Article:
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How does Los Angeles Rank for Pedestrian Accident Deaths?

Every year, pedestrians account for 12% of all motor vehicle accident deaths. According to a recently released report by a non-profit organization, Transportation for America, there were 4,000 pedestrian deaths, and 59,000 pedestrian injuries in 2009.

The report found that while there has been a 27% drop in motor vehicle accident deaths in 10 years, there has only been a 14% drop in pedestrian deaths during the same period. In some areas, the number of pedestrian fatalities has increased.

The 10 worst metro areas for pedestrian deaths occurring between 2000 and 2009:
  1. Orlando/Kissimmee, Florida
  2. Tampa/St. Petersburg/Clearwater, Florida
  3. Jacksonville, Florida
  4. Miami/Fort Lauderdale/Pompano, Florida
  5. Riverside/San Bernardino/Ontario, California
  6. Las Vegas/Paradise, Nevada
  7. Memphis, Tennessee
  8. Phoenix/Mesa/Scottsdale, Arizona
  9. Houston/Sugar Land/Baytown, Texas
  10. Dallas/Fort Worth/Arlington, Texas

The Los Angeles-Long Beach-Santa Ana metro area ranked 27th in the nation for pedestrian deaths. The Riverside-San Bernardino-Ontario metro area ranked 5th.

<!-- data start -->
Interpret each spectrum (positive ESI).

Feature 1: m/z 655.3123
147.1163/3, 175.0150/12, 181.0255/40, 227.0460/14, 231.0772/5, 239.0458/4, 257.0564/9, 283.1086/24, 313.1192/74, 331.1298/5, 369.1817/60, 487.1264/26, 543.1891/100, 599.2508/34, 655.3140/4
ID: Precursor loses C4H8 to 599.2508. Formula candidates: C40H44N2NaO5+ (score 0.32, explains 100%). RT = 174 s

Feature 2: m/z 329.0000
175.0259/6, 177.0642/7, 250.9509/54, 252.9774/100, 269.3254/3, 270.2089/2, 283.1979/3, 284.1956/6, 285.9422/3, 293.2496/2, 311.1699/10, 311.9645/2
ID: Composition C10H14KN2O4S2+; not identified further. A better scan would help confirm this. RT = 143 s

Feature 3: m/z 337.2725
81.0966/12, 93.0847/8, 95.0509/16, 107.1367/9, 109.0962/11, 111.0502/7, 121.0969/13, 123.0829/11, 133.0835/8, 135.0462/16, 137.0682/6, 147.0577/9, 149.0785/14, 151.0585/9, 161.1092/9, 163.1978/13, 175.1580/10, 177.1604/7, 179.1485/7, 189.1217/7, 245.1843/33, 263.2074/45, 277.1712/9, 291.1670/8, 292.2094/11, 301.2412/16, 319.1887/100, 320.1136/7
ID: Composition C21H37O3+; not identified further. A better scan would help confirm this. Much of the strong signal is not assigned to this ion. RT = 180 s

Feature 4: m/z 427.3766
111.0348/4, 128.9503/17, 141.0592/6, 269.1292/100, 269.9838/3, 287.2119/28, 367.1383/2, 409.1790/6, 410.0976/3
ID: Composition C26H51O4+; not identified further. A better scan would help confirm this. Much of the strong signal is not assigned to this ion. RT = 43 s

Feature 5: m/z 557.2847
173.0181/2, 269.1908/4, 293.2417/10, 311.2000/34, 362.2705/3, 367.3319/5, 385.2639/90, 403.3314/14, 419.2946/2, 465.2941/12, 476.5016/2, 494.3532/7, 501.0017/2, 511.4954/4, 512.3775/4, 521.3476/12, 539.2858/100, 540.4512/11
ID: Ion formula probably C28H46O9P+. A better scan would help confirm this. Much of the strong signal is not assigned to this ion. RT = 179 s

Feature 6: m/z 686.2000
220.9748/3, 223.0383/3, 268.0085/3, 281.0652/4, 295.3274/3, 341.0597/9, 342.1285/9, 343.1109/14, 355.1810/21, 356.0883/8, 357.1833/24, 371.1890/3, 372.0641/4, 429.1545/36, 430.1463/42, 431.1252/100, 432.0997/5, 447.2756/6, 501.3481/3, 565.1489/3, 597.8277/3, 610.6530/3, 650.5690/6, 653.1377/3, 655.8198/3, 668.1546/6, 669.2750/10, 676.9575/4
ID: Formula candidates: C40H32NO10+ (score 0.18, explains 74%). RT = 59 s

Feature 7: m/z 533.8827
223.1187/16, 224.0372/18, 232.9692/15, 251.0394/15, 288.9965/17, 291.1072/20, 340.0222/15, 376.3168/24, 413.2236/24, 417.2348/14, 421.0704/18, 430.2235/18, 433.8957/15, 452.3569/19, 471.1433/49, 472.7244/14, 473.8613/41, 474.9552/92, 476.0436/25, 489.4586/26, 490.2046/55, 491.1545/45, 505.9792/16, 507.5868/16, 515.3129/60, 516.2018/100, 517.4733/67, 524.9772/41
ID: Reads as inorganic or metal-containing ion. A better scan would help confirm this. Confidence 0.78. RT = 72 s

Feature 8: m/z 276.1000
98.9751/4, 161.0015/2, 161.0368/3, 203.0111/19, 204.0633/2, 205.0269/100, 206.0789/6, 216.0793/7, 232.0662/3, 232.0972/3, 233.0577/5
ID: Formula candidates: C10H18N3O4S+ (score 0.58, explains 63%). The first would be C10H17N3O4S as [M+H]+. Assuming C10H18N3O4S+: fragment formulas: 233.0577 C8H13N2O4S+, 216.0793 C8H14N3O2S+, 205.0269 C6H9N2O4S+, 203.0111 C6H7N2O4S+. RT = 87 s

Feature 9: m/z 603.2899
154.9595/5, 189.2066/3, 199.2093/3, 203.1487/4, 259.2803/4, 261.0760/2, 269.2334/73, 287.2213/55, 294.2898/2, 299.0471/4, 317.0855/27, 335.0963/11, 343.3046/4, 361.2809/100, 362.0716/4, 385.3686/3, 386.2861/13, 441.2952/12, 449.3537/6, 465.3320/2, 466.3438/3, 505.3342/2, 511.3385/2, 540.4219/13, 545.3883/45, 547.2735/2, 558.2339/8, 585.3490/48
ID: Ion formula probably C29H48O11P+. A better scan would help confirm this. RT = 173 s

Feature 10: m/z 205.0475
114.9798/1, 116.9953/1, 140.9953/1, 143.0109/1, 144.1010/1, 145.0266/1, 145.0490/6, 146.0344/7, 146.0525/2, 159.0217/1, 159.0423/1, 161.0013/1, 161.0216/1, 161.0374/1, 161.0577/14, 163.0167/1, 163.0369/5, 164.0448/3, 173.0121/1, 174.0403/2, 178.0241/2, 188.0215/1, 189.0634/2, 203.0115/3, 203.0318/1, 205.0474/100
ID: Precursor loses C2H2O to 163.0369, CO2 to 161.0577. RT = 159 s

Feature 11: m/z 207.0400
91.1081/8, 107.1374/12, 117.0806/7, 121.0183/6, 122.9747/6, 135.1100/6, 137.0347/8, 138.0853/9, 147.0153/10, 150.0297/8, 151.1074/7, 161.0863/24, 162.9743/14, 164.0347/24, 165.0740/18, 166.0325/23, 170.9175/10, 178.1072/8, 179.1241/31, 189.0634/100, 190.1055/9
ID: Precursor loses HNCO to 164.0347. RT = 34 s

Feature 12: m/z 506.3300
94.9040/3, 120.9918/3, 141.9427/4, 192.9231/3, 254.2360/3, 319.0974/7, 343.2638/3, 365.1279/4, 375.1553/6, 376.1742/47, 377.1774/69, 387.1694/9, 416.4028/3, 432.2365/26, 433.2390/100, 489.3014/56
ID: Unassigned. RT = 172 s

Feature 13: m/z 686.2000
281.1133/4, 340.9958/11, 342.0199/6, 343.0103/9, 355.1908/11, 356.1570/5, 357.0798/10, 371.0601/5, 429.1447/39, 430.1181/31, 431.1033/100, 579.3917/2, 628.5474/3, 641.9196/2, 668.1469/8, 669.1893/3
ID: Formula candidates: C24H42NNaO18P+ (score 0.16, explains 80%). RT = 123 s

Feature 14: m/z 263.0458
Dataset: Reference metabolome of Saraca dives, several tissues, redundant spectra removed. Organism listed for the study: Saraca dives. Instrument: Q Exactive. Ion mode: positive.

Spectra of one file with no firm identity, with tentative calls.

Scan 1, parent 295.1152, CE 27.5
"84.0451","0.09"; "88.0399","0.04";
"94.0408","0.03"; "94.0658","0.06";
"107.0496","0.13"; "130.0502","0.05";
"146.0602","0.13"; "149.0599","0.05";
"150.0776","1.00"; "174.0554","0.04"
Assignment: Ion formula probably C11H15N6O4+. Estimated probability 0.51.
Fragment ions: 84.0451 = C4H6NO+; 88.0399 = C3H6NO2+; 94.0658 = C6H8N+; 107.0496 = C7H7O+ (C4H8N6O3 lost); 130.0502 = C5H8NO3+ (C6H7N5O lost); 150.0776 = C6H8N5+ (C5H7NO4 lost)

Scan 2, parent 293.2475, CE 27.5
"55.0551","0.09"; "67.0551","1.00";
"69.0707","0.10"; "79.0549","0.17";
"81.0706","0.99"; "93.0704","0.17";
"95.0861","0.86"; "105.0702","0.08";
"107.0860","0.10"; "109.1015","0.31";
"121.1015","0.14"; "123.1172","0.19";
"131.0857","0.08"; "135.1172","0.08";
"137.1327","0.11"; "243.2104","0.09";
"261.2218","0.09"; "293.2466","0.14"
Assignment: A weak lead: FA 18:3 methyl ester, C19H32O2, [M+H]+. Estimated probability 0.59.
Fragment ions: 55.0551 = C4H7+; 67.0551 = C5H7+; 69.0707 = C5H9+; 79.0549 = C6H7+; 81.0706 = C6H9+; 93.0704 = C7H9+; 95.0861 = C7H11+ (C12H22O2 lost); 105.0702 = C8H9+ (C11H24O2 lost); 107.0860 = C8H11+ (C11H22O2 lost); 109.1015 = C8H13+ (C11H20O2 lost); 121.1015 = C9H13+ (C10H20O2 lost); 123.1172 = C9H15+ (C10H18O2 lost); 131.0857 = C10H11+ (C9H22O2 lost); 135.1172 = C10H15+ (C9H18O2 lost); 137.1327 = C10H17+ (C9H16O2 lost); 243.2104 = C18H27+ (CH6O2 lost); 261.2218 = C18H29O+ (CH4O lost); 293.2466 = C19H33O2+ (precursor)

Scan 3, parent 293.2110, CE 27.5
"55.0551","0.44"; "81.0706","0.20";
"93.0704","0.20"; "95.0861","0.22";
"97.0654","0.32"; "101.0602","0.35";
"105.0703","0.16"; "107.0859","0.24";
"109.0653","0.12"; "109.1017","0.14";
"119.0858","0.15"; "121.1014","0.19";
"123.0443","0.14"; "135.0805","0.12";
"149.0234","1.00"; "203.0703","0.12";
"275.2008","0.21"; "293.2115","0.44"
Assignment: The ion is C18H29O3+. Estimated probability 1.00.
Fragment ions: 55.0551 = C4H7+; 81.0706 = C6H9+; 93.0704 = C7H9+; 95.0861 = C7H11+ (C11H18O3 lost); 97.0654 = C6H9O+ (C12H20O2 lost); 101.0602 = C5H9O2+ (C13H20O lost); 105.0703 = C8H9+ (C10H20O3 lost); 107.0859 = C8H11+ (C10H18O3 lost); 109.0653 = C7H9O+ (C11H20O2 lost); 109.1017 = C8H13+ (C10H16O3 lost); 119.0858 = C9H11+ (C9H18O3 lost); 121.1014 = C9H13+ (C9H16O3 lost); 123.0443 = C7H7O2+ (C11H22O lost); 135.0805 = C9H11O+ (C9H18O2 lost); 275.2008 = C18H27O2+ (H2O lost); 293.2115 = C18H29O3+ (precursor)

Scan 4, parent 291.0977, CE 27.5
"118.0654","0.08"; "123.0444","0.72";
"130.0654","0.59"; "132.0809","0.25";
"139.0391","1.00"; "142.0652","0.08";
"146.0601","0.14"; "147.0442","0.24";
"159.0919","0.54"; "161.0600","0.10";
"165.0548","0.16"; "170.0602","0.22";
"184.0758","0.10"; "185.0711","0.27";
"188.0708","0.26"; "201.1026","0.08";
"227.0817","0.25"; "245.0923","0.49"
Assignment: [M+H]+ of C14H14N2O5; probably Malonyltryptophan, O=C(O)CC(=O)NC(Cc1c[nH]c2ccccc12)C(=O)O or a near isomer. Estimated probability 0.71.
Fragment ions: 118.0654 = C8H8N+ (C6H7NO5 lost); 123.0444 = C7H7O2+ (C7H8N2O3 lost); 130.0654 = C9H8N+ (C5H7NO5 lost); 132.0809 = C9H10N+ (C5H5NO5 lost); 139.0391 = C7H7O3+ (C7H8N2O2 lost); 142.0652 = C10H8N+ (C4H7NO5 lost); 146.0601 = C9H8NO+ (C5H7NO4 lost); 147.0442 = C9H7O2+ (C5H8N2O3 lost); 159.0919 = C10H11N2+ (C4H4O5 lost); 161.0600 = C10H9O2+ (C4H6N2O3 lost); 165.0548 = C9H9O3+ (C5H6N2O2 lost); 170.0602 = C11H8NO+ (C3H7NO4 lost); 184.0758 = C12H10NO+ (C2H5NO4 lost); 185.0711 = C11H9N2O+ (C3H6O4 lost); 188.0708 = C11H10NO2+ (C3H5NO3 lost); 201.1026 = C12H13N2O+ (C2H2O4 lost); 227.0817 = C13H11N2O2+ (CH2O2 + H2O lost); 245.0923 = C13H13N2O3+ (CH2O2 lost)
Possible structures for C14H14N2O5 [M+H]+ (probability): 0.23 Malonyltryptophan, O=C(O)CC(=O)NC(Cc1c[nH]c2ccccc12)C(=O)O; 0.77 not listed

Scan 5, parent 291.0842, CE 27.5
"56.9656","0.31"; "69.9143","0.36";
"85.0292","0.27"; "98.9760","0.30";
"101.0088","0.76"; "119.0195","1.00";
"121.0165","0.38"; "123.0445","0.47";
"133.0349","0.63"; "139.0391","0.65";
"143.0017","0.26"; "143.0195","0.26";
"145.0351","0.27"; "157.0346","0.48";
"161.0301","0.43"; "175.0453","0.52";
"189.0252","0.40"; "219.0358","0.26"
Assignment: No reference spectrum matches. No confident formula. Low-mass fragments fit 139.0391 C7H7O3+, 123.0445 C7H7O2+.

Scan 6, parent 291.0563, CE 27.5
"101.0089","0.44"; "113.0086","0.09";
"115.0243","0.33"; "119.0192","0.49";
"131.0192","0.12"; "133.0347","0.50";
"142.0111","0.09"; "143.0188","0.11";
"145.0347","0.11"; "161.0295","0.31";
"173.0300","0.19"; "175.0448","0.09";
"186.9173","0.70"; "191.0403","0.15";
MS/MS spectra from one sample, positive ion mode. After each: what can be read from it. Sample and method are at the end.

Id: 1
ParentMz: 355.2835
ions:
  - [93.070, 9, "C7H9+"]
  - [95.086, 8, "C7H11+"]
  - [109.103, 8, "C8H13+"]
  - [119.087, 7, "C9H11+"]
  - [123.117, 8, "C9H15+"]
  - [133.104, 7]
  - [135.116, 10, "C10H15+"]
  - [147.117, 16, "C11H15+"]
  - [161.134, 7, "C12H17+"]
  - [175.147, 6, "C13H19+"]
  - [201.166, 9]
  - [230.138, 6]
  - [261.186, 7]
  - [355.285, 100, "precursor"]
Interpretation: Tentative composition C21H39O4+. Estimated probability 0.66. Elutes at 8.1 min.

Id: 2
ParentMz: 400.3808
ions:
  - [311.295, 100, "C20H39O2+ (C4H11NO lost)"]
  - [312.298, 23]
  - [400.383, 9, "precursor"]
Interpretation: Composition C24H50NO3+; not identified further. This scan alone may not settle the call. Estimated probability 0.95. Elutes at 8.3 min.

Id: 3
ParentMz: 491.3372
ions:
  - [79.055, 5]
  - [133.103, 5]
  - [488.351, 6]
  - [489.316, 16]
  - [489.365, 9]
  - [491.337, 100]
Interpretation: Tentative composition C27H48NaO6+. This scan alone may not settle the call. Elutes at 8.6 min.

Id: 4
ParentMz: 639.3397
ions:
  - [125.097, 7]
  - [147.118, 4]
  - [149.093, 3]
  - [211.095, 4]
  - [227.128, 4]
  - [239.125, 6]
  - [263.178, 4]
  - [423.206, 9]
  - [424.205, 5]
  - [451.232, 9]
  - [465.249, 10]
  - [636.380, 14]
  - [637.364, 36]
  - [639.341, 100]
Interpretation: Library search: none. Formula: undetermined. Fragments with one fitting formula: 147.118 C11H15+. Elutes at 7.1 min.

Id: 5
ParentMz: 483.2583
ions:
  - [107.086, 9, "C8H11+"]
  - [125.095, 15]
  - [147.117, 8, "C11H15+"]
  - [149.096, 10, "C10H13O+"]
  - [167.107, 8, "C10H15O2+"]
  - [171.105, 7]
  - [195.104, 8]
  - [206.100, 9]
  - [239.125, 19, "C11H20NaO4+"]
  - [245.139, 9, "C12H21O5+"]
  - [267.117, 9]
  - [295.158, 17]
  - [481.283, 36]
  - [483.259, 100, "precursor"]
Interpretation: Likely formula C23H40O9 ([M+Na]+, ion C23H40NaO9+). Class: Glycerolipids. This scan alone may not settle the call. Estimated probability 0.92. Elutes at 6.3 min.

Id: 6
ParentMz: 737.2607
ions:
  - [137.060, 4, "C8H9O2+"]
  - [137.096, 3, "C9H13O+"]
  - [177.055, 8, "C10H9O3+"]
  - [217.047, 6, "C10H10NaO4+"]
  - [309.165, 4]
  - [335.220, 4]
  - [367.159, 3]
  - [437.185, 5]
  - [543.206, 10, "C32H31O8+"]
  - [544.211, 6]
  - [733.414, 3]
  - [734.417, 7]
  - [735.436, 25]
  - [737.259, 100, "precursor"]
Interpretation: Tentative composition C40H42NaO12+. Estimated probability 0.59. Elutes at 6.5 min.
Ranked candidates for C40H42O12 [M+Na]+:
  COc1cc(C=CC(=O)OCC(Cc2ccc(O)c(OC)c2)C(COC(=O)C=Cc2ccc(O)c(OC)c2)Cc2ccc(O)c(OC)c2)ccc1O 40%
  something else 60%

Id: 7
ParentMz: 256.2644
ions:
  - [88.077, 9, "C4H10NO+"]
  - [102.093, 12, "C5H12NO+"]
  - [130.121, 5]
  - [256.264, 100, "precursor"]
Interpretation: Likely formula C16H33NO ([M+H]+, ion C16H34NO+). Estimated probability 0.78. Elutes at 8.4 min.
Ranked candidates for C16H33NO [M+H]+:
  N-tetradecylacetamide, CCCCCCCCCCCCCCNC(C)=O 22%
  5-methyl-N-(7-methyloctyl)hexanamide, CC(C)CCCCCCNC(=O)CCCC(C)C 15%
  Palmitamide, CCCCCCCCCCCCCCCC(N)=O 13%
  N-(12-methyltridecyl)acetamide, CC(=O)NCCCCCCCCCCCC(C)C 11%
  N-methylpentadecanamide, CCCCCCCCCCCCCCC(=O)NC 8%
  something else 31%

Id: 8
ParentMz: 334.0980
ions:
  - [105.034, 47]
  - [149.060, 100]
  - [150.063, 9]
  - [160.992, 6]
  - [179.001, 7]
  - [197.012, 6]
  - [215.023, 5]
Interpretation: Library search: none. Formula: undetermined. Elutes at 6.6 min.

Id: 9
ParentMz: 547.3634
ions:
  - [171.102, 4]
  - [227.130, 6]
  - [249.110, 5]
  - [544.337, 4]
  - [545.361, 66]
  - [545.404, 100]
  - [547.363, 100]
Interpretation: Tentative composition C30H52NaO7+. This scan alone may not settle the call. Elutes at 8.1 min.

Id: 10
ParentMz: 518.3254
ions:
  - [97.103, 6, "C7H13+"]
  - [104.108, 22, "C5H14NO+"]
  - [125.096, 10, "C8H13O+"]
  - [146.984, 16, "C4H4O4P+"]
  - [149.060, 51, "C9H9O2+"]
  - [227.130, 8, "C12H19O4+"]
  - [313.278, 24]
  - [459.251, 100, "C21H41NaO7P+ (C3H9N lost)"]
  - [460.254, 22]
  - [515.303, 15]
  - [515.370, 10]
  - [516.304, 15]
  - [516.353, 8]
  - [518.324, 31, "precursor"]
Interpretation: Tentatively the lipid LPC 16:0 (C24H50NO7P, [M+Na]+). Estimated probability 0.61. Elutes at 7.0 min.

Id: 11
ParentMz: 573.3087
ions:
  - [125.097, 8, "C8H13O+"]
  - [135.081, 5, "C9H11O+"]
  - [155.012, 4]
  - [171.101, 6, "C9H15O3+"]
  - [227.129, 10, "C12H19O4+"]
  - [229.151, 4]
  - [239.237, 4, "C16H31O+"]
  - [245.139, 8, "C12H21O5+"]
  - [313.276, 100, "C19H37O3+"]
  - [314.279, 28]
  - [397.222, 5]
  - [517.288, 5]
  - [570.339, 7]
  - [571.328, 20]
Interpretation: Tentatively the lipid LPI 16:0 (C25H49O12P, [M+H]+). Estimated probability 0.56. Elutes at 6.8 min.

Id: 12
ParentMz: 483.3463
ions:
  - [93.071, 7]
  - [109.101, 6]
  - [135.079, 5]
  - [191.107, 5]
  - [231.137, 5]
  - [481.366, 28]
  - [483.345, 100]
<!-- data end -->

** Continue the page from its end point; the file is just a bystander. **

According to Transportation for America, the common thread that connects these pedestrian deaths is that they occur on roads that aren't conducive to walkers, bicyclists or people in wheelchairs. In those metro areas with the highest pedestrian deaths, the risks to pedestrians are heightened due to states' failure to invest in safety-focused infrastructure.

The National Highway Traffic Safety Administration has prioritized pedestrian safety. Concepts included in their plan: adding sound to electric and hybrid vehicle to alert nearby pedestrians; adding vehicle sensor systems that can detect pedestrians and reduce speed; and proposing new hood and bumper regulations to reduce injuries and fatalities to pedestrians.

The report highlights that more work needs to be done to protect pedestrians. Pedestrians need to protect themselves by remaining vigilant and assuming that all drivers do not see them.

Categories: Pedestrian Accidents